Should an employer accept that gaining access pre taking over or practical completion will involve transfer of risk?
When is taking over not really taking over? The latest decision on this, Doosan Babcock Limited vs Comercializadora de Equipos y Materiales Mabe Limitada (with Mister Justice Edwards Stuart – 11 October this year) is a reminder that this issue never goes away – remember Impresa Castelli SpA vs Cola Holdings Limited and Skanska Construction (Regions) Ltd vs Anglo Amsterdam Corp Ltd?
The employer is anxious to get on and takes occupation of elements of the project or parts of the works. Then the fun begins
The scenario is usually the same – project is running late; employer is anxious to get on and takes occupation of elements of the project or parts of the works. Then the fun begins. Can they still insist on liquidated and ascertained damages (LADs); where do the insurance obligations lie and what about release of retention? A performance bond may also expire on practical completion. So a lot hangs in the balance.
The contract may well provide for certain circumstances in which the employer can use the works, without compromising any LADs claim or the contractor’s ongoing obligations regarding insurance, site security, etc. Often in the JCT form this is done by heavily amending the definition of practical completion. It may state practical completion is only where matters of a very minor nature remain incomplete and that prior to that date any occupation by the employer is not beneficial occupation.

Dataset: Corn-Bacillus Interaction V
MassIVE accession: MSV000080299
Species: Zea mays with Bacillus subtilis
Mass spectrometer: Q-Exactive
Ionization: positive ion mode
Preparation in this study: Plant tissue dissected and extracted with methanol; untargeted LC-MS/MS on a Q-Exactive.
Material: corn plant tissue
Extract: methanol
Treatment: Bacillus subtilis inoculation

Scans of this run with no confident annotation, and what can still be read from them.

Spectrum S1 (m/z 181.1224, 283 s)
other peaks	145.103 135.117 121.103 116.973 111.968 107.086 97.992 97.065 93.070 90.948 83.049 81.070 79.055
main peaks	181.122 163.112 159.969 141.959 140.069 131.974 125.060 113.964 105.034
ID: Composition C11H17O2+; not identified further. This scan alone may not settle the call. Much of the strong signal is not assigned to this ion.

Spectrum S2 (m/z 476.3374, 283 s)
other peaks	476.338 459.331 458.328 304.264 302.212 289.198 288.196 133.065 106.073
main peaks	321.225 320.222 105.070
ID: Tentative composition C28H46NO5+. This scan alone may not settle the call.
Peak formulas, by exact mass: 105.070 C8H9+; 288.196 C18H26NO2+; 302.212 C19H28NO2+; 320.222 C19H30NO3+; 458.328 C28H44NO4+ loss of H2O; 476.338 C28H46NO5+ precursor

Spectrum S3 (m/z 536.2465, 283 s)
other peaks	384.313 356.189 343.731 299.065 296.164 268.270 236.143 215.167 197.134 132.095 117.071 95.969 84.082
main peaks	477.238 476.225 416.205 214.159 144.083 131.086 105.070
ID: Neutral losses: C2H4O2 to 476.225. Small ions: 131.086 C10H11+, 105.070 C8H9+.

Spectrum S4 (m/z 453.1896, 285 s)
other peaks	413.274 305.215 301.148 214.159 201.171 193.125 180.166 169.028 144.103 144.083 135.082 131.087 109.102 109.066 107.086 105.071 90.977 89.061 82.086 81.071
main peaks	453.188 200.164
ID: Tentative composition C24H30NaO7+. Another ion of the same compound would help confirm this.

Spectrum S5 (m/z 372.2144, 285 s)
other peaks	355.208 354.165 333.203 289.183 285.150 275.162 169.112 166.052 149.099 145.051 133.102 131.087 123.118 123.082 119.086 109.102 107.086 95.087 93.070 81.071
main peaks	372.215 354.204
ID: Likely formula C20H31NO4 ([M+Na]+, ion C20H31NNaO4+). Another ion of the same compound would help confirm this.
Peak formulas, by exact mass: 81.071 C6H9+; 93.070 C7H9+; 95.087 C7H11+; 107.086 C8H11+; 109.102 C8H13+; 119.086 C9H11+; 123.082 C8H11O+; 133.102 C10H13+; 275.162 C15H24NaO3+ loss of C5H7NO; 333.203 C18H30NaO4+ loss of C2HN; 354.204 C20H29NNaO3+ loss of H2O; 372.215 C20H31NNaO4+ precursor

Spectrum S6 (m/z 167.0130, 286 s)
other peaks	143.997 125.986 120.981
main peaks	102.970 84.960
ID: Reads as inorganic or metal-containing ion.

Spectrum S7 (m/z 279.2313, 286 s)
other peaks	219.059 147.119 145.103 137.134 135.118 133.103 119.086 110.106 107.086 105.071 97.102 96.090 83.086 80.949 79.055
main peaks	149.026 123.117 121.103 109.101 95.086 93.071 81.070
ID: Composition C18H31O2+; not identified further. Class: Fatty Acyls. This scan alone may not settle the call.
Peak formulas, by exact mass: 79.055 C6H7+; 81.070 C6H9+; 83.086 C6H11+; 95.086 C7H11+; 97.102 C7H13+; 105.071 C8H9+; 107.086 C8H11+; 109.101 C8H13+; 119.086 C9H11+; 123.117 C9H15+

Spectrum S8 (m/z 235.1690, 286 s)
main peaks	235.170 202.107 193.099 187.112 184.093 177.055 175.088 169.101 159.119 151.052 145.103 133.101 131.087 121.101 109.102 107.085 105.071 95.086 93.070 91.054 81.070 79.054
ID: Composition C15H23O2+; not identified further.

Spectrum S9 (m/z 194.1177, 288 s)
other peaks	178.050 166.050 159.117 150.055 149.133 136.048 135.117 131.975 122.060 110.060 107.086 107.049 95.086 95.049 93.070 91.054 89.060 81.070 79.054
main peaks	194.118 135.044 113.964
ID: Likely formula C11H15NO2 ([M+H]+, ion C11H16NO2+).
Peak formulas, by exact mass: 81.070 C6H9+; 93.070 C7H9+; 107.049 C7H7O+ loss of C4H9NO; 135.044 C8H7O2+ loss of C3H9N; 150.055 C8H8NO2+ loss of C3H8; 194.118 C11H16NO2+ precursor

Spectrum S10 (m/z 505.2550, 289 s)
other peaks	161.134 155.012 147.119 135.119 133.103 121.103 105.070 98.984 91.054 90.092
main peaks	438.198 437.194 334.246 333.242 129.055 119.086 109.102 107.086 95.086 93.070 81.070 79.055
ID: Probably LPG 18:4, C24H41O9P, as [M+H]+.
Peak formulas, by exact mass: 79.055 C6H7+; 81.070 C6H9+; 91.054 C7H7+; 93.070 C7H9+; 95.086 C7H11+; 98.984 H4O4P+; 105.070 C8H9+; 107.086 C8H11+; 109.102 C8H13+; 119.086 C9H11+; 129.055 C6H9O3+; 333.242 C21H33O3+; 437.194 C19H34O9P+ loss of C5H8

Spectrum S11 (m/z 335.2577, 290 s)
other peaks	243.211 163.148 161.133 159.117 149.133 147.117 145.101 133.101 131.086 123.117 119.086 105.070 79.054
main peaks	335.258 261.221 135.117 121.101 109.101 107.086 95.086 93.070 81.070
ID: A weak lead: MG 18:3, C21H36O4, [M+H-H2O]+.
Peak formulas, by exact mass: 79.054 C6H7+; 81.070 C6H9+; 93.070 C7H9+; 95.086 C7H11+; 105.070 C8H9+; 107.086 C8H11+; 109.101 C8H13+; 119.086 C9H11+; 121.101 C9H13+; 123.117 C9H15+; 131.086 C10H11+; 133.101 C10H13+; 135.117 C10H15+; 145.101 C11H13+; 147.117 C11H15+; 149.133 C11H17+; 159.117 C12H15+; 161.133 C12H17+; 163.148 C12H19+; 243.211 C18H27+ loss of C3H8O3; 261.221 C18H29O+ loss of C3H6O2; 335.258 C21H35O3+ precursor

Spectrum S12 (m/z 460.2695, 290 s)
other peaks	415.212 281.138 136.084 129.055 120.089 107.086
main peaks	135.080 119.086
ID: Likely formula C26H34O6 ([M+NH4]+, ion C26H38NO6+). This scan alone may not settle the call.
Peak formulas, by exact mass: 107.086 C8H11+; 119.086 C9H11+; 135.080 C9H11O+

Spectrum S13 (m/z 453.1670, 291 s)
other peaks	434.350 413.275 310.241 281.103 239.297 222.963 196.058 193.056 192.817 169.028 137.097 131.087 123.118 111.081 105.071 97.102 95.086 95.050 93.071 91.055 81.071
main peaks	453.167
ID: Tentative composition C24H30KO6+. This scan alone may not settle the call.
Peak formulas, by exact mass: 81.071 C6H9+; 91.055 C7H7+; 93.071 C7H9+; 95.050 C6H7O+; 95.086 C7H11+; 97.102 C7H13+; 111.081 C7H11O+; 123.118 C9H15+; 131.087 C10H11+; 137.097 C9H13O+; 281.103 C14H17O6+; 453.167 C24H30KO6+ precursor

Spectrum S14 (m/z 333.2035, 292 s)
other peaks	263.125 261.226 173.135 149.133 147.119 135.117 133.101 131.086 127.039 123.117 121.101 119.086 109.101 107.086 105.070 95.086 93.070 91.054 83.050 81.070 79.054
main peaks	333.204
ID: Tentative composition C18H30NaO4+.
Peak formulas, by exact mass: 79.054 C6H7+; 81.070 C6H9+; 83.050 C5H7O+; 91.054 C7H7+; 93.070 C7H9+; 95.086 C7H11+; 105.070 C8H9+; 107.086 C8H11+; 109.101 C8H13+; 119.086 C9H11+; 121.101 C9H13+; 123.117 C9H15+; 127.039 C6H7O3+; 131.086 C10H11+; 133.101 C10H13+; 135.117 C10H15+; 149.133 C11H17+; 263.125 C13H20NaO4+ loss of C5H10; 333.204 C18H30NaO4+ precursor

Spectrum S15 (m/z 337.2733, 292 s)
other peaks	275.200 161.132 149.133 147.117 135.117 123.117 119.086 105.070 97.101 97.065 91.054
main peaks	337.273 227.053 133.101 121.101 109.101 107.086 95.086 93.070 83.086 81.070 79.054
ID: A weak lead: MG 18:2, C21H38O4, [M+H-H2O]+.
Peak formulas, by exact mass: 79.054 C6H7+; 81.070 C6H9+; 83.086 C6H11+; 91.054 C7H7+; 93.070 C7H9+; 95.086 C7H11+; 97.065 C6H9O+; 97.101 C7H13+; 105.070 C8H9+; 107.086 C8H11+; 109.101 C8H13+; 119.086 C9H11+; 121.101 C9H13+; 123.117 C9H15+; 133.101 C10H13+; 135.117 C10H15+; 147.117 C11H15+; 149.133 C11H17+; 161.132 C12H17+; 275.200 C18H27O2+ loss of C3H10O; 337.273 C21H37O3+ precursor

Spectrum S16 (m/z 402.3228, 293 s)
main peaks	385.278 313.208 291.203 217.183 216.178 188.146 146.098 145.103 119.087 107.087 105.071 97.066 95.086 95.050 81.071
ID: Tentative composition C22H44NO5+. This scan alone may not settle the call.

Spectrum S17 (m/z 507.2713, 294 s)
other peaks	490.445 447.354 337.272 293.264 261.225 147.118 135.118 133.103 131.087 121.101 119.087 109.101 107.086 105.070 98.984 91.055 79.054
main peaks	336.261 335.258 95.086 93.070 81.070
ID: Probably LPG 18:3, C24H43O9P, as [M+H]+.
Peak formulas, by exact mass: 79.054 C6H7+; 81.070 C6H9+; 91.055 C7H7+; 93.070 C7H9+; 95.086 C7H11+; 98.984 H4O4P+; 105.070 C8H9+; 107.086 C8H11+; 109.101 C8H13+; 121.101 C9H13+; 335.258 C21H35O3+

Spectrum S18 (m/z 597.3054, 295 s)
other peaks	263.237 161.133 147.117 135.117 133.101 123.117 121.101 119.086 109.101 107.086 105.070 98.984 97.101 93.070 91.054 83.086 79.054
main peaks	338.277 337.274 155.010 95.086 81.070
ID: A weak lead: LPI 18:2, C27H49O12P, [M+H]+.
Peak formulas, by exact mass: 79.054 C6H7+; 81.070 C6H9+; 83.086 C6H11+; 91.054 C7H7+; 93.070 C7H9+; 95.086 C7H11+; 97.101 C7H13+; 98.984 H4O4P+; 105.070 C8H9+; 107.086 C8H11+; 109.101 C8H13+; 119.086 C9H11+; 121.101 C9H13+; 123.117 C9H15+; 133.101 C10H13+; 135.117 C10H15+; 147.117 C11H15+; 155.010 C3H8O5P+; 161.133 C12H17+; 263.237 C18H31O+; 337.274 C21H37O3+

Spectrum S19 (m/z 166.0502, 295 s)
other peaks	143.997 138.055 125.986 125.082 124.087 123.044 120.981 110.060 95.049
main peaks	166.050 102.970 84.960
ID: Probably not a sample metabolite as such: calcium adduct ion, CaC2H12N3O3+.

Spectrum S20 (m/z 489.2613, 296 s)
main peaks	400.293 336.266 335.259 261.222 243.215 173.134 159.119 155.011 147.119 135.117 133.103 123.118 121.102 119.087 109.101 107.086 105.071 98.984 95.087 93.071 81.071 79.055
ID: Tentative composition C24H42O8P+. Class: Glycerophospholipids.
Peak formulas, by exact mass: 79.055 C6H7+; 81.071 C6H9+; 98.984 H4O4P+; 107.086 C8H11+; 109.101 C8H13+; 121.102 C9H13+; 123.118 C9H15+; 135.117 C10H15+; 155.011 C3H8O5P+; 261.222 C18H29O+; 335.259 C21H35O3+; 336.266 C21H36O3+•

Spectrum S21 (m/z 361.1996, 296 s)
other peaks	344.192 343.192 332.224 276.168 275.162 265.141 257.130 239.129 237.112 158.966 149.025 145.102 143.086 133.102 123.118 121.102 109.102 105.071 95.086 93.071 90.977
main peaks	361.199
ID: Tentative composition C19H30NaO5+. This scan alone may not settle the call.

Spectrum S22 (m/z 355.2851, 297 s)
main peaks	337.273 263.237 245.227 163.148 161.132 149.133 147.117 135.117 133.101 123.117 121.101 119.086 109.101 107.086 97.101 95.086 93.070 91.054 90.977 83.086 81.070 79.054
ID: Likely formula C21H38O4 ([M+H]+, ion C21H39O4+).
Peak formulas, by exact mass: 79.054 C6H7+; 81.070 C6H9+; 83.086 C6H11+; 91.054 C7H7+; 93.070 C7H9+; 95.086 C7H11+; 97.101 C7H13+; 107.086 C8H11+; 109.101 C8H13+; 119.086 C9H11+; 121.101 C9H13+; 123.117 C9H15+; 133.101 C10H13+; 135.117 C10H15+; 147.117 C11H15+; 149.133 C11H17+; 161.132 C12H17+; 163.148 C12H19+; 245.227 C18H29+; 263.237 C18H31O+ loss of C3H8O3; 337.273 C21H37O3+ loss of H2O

But do these clauses every really work? Even the more detailed and carefully drafted may not assist the employer. The standard taking over provisions in FIDIC red book articulate clearly where the risks lie post taking over or deemed taking over. Should an employer be realistic and accept that gaining access pre taking over or practical completion will involve transfer of risk? And, if not, should they be prepared to take such risks and leave the contractor to complete in accordance with the contract? A tricky one.
Lindy Patterson QC is a partner in Dundas & Wilson